Norway goes to the polls on 14th September and the election is being held at a time when Norway’s position in the world is in some question: what role for the oil rich country of 4.5 million people at the northern edge of Europe? The influence of the EU on the poll has today been highlighted through an internal note (obtained by Aftenposten) written by Norwegian Ambassador to the EU Oda Helen Sletnes, raising concerns about how Norway is losing influence in Brussels.
Let’s face it – Norway’s position is ludicrous. The EEA agreement, in force since the 1990s, suits no-one. Norway is part of the Single Market for everything except agriculture and fish, but has no say over any of the decisions. So directives and regulations get agreed in Brussels and sent to Oslo. It would be better for Norway to have a seat at the table in Brussels, and even the Swiss position is easier to defend than the status quo for Norway.
So what would have to happen for Norway to join the EU and get a seat at the table?
1. The right election result. There have regularly been majorities of members of the Stortinget that are in favour of EU accession, but governing coalitions are almost always divided on the issue. Senior coalition partner in the current administration, PM Jens Stoltenberg’s Arbeiterparti, are pro-EU, while junior coalition parties – the Left Party and Centre Party are eurosceptic. On the right Høyre (Conservatives) are EU-favourable, the Fremskrittspartiet (Progress Party) are not. Hence the only way to move on EU questions is for either pro-EU party to do well enough to form a minority administration without the need for a formal coalition. Høyre are not going to manage it (and personally I don’t want the Conservatives to do well anyway) so Brussels should be hoping for a Arbeiterparti minority administration.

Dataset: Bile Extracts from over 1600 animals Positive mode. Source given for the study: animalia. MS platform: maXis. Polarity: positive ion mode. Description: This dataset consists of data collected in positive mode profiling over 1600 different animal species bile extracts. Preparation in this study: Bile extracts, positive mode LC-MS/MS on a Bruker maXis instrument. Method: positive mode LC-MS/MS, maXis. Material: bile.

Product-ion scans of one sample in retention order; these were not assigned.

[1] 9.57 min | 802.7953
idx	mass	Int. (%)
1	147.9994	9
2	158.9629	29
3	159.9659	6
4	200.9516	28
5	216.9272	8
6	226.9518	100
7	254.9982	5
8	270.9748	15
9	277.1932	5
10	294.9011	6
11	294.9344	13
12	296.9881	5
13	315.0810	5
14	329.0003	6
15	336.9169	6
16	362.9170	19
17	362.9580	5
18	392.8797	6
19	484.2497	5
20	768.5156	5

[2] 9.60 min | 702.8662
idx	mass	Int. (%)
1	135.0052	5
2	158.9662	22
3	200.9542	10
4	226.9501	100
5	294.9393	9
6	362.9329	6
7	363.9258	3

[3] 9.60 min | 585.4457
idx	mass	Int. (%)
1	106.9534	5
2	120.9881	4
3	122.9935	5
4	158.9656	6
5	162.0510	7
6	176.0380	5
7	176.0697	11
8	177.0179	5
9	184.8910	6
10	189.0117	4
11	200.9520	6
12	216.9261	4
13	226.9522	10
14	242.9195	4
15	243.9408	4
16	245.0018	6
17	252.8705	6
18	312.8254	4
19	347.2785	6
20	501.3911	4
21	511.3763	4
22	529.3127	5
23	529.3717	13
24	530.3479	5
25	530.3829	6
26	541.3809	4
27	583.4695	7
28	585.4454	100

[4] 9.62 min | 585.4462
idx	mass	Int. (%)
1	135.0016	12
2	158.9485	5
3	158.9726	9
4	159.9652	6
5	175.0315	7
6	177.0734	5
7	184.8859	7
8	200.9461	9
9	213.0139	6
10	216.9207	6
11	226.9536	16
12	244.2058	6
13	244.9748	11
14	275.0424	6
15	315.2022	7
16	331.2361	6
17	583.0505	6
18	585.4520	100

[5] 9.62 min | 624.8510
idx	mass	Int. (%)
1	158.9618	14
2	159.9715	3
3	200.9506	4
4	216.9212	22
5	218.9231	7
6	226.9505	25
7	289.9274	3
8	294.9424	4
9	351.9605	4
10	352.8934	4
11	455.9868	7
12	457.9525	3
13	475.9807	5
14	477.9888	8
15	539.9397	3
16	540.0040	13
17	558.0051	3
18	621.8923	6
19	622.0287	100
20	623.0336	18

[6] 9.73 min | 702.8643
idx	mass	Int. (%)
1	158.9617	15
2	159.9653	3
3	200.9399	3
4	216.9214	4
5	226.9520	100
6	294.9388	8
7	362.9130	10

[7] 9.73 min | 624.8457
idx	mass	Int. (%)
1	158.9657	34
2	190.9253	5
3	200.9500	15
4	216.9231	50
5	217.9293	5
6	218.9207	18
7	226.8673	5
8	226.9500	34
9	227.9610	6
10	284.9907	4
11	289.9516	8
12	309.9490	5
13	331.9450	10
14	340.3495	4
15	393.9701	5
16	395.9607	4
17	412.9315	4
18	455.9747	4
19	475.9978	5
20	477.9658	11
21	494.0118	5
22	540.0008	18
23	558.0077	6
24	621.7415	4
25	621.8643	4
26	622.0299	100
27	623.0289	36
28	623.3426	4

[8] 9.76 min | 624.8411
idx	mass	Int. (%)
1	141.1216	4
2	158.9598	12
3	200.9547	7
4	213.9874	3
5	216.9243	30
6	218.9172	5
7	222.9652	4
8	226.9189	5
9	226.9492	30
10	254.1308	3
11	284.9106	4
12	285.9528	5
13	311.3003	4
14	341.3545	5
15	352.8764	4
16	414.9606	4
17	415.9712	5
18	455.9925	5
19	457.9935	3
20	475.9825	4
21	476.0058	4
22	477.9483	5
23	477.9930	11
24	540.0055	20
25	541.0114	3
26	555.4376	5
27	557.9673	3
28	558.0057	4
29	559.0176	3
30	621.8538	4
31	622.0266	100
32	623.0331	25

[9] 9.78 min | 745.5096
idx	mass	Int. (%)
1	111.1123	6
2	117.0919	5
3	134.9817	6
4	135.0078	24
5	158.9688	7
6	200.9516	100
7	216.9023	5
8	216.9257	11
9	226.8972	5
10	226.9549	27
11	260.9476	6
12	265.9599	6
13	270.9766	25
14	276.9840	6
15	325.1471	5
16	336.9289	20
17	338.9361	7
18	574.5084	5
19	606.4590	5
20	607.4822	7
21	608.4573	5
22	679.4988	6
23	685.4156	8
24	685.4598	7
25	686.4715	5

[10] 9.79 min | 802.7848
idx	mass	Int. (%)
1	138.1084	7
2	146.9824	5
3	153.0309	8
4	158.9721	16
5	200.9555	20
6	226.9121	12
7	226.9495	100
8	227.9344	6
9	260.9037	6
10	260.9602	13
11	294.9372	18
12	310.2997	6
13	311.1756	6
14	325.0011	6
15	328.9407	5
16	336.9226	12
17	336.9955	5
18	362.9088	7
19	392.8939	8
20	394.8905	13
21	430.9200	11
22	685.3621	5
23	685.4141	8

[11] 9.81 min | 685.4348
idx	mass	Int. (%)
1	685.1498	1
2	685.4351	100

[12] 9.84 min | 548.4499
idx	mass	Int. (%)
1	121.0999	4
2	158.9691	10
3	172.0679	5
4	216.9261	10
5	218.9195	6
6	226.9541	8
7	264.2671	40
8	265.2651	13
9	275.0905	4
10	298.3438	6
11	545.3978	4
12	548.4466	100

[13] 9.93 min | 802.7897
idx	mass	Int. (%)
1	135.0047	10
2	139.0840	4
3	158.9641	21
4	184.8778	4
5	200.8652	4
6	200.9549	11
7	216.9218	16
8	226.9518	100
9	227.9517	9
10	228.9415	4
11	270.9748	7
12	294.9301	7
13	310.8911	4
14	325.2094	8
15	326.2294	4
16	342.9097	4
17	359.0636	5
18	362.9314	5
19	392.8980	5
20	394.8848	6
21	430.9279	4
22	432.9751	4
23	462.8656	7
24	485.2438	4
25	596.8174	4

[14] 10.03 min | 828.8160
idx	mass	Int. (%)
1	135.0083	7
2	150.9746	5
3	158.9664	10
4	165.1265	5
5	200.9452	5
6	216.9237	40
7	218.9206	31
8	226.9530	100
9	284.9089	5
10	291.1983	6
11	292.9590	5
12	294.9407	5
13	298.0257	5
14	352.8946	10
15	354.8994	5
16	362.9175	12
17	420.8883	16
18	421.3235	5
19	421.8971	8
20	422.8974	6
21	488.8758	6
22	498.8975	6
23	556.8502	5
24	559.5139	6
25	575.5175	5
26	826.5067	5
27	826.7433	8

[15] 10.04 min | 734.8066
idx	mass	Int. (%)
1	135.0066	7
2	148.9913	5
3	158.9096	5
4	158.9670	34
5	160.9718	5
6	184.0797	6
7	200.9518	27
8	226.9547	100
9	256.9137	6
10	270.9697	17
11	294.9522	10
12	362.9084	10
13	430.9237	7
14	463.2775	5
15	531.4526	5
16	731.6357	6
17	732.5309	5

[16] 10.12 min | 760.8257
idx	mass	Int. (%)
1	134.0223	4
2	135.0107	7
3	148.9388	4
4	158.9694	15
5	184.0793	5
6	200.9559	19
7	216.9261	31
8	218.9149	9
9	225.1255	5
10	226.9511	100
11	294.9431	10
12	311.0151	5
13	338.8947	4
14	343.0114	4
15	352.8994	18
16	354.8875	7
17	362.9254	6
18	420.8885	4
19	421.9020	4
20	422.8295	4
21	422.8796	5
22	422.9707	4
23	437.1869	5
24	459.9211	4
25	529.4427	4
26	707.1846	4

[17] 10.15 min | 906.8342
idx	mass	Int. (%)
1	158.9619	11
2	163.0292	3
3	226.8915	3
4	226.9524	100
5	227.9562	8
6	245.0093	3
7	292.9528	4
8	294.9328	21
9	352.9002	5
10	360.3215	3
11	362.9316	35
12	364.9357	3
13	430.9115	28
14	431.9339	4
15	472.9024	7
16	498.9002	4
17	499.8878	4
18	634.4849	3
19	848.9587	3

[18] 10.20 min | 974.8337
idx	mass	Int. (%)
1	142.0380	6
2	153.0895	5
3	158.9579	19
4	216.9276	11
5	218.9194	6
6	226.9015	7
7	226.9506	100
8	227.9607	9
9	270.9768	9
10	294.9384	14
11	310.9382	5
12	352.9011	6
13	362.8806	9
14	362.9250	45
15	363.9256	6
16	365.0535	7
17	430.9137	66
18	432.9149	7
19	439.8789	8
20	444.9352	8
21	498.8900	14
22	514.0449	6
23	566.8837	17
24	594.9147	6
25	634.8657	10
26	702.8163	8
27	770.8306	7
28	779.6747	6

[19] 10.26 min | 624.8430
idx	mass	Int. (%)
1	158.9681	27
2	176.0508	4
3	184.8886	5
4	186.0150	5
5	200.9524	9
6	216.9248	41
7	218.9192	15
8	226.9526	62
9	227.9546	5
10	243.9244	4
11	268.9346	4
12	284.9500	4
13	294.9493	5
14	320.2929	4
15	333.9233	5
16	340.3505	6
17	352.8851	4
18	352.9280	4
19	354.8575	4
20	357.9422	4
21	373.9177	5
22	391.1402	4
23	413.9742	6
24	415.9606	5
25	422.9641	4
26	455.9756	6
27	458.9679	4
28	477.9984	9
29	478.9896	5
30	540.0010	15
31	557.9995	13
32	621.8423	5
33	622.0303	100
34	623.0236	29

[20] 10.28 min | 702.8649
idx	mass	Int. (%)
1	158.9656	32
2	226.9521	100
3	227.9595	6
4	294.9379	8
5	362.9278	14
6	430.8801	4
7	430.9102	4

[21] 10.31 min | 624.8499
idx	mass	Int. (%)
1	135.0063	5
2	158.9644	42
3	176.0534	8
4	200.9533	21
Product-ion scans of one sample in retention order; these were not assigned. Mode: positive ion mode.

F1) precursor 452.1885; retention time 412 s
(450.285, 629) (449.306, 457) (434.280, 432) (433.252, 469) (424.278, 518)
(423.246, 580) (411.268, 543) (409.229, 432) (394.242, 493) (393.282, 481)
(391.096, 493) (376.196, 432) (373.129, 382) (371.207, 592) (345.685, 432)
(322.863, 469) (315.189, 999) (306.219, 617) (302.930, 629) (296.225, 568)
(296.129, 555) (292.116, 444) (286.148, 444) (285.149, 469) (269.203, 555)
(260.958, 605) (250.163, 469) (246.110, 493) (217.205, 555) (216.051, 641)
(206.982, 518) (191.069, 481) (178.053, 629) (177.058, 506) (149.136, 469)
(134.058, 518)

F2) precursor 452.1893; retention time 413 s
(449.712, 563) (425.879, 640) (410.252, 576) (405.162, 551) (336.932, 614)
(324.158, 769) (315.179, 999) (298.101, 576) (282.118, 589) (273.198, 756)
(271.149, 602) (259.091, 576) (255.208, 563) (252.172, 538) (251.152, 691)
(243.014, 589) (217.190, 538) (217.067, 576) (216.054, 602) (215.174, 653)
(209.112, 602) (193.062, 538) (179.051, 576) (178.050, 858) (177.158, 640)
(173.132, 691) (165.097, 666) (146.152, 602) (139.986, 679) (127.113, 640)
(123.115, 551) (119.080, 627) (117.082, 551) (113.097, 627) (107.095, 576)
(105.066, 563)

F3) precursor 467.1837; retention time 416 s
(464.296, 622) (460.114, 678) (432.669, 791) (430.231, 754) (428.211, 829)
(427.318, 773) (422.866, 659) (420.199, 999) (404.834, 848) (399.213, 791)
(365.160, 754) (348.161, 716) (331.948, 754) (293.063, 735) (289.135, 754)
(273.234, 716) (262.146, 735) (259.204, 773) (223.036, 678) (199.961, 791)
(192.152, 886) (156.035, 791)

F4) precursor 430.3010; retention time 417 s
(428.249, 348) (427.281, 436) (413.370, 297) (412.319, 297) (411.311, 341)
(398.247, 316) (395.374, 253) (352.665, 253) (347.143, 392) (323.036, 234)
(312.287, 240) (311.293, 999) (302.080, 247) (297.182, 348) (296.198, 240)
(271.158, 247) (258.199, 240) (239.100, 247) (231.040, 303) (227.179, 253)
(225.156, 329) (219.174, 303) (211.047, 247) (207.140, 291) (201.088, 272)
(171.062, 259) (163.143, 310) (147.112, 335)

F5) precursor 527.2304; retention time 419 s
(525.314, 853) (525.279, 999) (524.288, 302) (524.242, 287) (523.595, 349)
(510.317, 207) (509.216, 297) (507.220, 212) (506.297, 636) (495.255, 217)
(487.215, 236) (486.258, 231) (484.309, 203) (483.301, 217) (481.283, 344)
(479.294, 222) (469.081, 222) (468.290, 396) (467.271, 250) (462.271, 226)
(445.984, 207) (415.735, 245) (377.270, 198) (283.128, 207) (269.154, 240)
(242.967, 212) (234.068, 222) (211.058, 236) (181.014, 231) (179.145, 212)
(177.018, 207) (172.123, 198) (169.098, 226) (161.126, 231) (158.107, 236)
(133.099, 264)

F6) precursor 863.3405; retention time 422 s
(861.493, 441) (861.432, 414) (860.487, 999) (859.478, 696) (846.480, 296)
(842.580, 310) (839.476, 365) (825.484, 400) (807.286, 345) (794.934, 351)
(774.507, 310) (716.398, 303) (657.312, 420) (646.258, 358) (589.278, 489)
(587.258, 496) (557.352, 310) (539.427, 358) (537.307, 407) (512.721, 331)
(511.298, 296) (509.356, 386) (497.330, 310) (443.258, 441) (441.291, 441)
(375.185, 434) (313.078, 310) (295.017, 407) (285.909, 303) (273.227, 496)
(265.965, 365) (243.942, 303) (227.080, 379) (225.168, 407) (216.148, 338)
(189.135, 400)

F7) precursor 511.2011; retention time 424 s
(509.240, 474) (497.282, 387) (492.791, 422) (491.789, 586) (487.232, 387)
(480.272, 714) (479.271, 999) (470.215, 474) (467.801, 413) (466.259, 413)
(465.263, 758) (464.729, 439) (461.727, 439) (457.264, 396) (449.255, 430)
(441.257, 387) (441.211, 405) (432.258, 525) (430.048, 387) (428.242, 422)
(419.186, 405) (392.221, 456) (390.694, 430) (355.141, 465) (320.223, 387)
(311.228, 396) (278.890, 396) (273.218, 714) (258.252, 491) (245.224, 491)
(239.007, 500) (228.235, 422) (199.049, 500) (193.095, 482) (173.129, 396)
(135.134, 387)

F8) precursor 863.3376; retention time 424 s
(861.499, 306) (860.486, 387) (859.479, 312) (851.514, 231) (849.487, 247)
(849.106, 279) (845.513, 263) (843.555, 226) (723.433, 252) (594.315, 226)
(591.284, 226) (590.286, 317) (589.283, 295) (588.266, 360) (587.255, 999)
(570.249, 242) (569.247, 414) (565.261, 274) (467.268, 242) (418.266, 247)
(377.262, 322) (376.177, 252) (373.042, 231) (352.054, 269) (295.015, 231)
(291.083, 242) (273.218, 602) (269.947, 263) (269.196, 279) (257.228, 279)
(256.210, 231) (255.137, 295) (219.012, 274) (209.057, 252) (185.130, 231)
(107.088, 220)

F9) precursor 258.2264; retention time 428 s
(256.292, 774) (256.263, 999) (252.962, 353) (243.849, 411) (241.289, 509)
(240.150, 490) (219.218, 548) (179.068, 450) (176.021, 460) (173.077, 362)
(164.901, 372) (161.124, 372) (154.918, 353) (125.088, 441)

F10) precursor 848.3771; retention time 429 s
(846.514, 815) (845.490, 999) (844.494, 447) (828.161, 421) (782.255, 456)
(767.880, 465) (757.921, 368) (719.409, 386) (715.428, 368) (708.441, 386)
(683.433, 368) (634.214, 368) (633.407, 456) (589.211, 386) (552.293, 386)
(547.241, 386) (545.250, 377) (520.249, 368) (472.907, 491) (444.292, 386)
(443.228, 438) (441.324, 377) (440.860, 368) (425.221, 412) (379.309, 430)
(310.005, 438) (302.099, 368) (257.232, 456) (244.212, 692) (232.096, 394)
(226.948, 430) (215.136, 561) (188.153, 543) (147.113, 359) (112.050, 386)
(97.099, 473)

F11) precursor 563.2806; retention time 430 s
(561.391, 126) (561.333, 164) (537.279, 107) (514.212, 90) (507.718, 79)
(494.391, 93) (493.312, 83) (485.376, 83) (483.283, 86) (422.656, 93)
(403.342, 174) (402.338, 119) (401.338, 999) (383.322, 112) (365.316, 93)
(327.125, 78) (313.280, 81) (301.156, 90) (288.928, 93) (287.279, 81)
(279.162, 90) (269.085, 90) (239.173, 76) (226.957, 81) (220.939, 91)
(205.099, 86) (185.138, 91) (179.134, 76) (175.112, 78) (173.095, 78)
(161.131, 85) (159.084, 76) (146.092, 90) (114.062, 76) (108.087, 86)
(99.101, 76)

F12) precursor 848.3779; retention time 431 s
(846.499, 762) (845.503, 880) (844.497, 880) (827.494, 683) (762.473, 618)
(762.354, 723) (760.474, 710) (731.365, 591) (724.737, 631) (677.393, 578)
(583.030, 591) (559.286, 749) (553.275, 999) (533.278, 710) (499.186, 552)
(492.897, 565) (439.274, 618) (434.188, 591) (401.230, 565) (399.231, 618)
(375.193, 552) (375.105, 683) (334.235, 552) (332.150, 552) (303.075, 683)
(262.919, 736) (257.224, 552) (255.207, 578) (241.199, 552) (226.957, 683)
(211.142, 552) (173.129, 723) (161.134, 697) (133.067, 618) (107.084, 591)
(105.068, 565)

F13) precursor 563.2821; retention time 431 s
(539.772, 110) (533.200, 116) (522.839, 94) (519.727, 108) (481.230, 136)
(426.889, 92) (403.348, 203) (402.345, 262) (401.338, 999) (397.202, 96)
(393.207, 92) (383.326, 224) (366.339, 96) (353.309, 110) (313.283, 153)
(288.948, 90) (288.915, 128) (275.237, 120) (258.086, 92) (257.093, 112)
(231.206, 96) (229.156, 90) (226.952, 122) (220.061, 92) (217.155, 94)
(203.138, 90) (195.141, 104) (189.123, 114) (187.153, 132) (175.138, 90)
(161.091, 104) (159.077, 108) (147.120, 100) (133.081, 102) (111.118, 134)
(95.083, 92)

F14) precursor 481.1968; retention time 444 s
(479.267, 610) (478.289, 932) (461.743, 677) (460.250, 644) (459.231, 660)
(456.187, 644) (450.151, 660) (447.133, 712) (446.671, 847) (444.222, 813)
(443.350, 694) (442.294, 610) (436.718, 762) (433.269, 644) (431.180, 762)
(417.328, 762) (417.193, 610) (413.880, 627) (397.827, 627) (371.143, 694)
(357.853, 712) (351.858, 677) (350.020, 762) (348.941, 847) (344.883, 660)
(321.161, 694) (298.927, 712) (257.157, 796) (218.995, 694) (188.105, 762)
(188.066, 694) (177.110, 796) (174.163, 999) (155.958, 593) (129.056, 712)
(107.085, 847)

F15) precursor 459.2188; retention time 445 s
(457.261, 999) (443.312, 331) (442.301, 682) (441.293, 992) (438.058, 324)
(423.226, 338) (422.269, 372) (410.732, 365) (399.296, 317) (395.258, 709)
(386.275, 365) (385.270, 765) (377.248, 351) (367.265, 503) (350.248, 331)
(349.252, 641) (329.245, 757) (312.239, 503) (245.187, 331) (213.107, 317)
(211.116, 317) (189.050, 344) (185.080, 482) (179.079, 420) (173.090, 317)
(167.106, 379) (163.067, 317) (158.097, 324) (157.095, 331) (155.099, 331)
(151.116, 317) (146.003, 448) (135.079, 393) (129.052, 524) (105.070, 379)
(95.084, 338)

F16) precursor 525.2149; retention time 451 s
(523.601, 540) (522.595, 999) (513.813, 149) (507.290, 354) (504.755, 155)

2. Iceland joining the EU. Iceland has been hit by the financial crisis more than Norway has, and in June 2009 tabled a formal request for accession. Were Iceland to make major steps towards the EU it would make Norway’s position in EFTA look even more untenable.
3. Reform of the EU’s fisheries policies. Norway (and indeed Iceland) have been rightly critical of the EU’s fisheries policies in the past. If the European Commission gets its act together and proposes some decent environmental reforms of EU fisheries policies (how about a Commissioner for fisheries from a northern country this autumn?) then one of the major arguments against accession will be removed.
A 4th ingredient – decent leadership for the Yes campaign – has already been achieved, with the appointment of the sharp and savvy Paal Frisvold as chair of Europabevegelsen (European Movement) – more on this in Norwegian here.